Surprisingly, the risk of being overweight was even greater than that linked to obesity. Overweight patients were 40 percent more likely to die than healthy-weight patients, while obese patients were at 30 percent greater risk, compared with the healthy-weight patients.
The findings clearly demonstrated an increased risk of severe Covid-19 in anyone with a B.M.I. of 25 or above, according to the authors of the study, Dr. Mohamed Rami Nakeshbandi, an assistant professor of infectious diseases at SUNY Downstate Health Science University, and Rohan Maini, a medical student.
But while obesity increased the risk of death for men, it did not do so for women, they noted. (Other studies have also reported this disparity.)
The British study examined lifestyle risk factors among 387,109 men and women, 760 of whom had Covid-19. People with the virus who were overweight were roughly 30 percent more likely to be hospitalized than those of healthy weight; those who were obese were about twice as likely, compared with healthy-weight individuals.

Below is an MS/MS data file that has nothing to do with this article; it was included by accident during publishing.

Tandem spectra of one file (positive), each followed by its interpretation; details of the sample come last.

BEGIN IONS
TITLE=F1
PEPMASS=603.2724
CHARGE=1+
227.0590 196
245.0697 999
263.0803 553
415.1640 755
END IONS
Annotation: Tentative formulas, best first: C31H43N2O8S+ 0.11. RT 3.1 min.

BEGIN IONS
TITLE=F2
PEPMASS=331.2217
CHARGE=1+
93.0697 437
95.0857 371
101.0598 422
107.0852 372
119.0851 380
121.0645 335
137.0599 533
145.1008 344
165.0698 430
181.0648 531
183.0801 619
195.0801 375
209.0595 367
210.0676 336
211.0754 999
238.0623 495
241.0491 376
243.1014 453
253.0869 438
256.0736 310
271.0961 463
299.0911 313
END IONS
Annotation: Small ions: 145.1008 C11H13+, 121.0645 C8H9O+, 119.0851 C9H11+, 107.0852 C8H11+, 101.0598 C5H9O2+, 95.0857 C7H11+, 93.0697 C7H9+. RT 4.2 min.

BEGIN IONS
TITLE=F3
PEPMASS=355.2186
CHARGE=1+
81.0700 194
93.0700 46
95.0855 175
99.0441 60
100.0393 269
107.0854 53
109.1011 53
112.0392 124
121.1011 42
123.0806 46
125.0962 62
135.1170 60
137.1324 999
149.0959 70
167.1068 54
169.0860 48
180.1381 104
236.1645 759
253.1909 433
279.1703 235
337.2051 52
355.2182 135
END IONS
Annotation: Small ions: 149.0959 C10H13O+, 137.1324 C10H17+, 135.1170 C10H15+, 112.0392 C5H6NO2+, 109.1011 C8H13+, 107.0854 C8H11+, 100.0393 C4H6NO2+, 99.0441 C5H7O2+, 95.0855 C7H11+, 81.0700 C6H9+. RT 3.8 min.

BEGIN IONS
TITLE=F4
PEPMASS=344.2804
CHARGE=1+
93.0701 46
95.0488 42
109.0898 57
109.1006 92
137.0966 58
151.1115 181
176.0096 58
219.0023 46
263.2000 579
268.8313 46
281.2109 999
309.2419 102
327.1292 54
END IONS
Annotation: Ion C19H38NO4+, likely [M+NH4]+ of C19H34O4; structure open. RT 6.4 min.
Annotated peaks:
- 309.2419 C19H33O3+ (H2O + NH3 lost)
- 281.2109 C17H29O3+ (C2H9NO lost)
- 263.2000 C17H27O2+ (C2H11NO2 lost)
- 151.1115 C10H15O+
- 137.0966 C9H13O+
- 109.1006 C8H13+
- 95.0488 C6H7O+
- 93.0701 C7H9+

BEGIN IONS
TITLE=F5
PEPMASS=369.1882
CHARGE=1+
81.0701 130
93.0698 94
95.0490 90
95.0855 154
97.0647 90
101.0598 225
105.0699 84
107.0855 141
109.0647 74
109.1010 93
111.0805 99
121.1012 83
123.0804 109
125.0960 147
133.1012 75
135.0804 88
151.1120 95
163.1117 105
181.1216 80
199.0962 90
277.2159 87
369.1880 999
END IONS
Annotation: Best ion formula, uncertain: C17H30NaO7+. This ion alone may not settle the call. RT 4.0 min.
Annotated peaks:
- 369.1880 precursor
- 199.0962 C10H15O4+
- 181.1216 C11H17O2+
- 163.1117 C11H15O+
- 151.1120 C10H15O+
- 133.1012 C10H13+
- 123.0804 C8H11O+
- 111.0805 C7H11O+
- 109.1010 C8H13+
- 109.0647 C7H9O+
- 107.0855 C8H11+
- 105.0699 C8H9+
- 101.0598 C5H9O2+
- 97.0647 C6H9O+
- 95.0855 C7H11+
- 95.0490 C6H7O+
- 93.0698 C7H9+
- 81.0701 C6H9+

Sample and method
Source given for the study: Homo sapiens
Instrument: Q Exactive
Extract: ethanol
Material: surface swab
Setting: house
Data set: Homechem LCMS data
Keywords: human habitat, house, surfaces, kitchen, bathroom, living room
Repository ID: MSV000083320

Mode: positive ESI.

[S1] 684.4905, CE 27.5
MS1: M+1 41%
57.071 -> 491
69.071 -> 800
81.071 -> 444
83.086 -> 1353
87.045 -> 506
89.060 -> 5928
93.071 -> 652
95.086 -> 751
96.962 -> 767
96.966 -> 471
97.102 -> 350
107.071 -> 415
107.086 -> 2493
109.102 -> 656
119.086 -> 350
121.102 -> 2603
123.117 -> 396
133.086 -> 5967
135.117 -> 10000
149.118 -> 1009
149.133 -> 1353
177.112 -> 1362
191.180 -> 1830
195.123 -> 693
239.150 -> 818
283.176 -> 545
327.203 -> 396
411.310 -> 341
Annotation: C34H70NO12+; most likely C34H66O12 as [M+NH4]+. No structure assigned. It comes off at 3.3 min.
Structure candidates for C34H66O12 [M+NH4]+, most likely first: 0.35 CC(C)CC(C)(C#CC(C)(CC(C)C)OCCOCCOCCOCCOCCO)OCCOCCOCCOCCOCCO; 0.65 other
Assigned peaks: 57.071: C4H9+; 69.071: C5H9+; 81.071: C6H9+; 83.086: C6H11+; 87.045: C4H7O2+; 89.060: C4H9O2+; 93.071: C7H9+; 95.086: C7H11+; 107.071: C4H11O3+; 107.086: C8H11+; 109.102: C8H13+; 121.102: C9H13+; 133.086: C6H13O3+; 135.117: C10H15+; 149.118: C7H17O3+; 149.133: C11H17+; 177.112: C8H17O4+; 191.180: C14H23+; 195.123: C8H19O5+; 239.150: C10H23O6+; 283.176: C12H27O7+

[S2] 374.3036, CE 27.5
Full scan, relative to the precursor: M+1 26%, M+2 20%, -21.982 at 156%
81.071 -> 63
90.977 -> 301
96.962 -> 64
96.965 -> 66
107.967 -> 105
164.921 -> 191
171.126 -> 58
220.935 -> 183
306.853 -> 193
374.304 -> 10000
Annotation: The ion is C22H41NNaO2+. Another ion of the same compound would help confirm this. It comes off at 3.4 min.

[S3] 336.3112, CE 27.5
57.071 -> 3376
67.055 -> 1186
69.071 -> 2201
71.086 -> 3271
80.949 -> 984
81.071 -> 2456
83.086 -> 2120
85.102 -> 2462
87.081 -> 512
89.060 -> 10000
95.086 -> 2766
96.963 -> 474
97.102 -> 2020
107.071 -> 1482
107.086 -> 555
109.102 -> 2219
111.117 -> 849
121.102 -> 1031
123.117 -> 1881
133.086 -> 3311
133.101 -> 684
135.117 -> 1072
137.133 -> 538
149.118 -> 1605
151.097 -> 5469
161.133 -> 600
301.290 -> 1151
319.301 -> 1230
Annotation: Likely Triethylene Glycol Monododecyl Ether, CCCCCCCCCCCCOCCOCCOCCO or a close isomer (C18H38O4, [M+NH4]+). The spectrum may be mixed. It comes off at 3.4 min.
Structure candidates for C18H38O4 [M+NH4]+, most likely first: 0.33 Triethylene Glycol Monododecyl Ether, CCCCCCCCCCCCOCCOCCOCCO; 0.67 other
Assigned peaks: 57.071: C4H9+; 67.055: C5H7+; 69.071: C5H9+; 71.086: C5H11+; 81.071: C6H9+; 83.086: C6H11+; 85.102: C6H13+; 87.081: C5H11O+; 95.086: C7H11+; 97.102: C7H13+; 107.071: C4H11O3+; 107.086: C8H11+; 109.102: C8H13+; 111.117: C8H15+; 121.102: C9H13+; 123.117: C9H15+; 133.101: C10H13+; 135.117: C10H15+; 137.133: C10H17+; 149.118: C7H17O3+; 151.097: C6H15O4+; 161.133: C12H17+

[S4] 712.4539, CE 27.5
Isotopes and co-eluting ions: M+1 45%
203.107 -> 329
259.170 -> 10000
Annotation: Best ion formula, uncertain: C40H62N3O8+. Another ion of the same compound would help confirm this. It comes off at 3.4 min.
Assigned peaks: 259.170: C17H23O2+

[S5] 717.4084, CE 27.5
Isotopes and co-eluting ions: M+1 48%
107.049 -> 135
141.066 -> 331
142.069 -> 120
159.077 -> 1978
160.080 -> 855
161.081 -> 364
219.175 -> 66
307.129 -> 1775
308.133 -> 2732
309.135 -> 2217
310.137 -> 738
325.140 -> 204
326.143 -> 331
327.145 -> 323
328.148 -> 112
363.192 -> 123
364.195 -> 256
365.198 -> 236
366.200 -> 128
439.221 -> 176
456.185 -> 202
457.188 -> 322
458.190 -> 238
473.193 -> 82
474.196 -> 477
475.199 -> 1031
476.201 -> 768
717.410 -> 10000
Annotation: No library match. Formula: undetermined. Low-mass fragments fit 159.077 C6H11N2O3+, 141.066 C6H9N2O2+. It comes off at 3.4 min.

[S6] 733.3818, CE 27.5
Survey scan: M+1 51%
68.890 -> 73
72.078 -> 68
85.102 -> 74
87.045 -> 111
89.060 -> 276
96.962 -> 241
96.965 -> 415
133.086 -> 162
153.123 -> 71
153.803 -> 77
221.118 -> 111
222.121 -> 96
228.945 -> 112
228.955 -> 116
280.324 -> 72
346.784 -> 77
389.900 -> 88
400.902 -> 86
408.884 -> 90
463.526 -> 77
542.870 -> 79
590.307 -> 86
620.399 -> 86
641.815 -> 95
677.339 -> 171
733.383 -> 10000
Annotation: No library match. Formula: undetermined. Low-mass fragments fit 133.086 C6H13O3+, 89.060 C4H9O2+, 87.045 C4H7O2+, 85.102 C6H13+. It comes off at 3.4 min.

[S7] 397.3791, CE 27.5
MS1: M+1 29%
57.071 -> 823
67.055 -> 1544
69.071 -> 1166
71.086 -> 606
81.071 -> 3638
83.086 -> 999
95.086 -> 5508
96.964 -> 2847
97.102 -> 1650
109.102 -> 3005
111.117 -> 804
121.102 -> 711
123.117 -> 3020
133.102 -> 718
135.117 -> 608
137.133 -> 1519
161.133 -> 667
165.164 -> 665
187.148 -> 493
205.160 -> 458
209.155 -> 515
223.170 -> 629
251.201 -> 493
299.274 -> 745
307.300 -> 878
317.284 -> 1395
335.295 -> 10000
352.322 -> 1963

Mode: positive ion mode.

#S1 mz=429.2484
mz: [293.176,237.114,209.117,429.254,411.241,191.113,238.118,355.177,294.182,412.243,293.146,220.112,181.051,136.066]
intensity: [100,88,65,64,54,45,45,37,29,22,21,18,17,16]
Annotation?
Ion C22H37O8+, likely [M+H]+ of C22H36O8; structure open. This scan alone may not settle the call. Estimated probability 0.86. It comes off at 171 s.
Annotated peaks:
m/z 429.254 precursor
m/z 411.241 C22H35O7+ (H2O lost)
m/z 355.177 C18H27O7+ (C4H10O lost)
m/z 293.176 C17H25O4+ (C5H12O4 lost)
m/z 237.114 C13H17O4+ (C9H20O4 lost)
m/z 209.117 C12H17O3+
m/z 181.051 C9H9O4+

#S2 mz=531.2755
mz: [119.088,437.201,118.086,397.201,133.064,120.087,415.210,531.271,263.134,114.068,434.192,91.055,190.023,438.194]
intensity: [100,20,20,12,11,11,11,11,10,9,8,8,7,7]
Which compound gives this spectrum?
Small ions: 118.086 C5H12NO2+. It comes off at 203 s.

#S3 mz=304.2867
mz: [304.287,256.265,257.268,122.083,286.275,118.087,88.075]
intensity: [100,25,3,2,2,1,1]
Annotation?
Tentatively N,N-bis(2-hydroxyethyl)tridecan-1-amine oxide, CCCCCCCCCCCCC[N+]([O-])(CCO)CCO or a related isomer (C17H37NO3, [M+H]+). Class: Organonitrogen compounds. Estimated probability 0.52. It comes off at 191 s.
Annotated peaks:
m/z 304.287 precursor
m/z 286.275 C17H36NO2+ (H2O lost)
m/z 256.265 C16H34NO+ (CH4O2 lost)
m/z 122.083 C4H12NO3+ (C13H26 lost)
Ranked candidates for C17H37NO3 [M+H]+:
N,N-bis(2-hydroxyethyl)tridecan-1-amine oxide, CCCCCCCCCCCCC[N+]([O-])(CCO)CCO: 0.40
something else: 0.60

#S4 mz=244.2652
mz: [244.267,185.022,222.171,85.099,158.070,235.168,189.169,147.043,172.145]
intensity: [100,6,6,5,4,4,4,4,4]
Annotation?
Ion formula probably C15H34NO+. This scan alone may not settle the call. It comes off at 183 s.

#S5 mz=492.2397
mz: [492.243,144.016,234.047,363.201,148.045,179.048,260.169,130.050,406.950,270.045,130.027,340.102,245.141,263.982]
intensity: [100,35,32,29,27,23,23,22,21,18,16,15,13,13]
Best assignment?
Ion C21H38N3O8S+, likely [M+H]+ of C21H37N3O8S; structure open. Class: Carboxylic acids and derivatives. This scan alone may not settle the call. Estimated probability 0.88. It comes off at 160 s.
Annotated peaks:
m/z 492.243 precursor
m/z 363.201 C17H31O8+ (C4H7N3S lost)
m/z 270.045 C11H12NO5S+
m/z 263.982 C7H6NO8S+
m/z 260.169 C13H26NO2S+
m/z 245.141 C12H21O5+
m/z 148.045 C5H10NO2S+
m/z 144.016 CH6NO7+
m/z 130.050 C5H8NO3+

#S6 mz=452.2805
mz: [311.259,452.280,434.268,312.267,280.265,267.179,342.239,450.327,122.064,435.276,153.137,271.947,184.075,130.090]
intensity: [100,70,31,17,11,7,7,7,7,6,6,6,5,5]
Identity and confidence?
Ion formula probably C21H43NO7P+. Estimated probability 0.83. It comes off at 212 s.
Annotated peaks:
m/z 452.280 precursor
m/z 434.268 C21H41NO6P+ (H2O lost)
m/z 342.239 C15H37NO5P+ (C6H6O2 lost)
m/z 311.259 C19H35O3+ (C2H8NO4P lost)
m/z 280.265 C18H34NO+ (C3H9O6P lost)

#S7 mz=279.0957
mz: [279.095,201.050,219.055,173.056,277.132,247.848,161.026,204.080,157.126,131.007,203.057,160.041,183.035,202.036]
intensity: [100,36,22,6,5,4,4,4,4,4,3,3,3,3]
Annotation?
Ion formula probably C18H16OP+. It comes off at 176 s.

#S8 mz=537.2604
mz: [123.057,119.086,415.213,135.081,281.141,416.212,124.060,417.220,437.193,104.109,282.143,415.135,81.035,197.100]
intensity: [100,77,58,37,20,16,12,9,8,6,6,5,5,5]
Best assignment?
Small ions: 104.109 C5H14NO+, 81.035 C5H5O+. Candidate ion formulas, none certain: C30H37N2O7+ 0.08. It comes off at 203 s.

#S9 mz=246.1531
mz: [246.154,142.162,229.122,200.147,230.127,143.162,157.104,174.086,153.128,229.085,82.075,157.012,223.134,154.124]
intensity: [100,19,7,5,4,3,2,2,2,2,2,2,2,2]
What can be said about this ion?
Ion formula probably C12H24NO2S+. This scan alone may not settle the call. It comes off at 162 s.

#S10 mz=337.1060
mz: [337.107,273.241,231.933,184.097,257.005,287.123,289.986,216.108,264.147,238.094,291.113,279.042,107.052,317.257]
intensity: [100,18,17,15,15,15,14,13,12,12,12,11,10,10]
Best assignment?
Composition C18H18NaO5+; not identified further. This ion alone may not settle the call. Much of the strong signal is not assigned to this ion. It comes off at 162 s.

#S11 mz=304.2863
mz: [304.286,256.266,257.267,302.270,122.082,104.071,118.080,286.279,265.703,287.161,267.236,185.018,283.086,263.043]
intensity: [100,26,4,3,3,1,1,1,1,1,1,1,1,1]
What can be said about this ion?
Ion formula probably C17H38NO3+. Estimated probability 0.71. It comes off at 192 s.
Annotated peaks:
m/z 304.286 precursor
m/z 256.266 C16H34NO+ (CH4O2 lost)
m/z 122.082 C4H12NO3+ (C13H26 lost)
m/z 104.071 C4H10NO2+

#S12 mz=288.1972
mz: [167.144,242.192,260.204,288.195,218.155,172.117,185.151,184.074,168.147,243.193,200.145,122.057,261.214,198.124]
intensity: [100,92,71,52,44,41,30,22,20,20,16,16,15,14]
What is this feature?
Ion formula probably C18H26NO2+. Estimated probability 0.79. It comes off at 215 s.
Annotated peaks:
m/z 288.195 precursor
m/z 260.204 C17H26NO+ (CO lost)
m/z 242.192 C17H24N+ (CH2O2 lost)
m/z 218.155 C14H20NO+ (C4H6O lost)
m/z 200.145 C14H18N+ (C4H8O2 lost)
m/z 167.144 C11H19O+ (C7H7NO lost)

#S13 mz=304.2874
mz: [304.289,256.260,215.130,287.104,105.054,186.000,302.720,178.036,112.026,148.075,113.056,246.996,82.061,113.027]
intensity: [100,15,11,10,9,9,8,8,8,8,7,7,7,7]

The study, published in July in the journal Brain, Behavior and Immunity, also looked at factors like smoking, alcohol consumption and levels of physical activity, and concluded that moderate exercise reduced the odds that an infected person would be hospitalized.
“Socially distanced physical activity may be a good intervention,” said Mark Hamer, a professor of sports and exercise medicine at University College London and an author of the paper, said in an email. “It gives immune protection, and also helps with weight loss.”
Physical activity, which has been extensively studied, can reduce the risk of developing chronic conditions linked to excess weight, like diabetes and high blood pressure. But it won’t entirely eliminate the risk of impaired immune function and heightened inflammation, Dr. Popkin cautioned.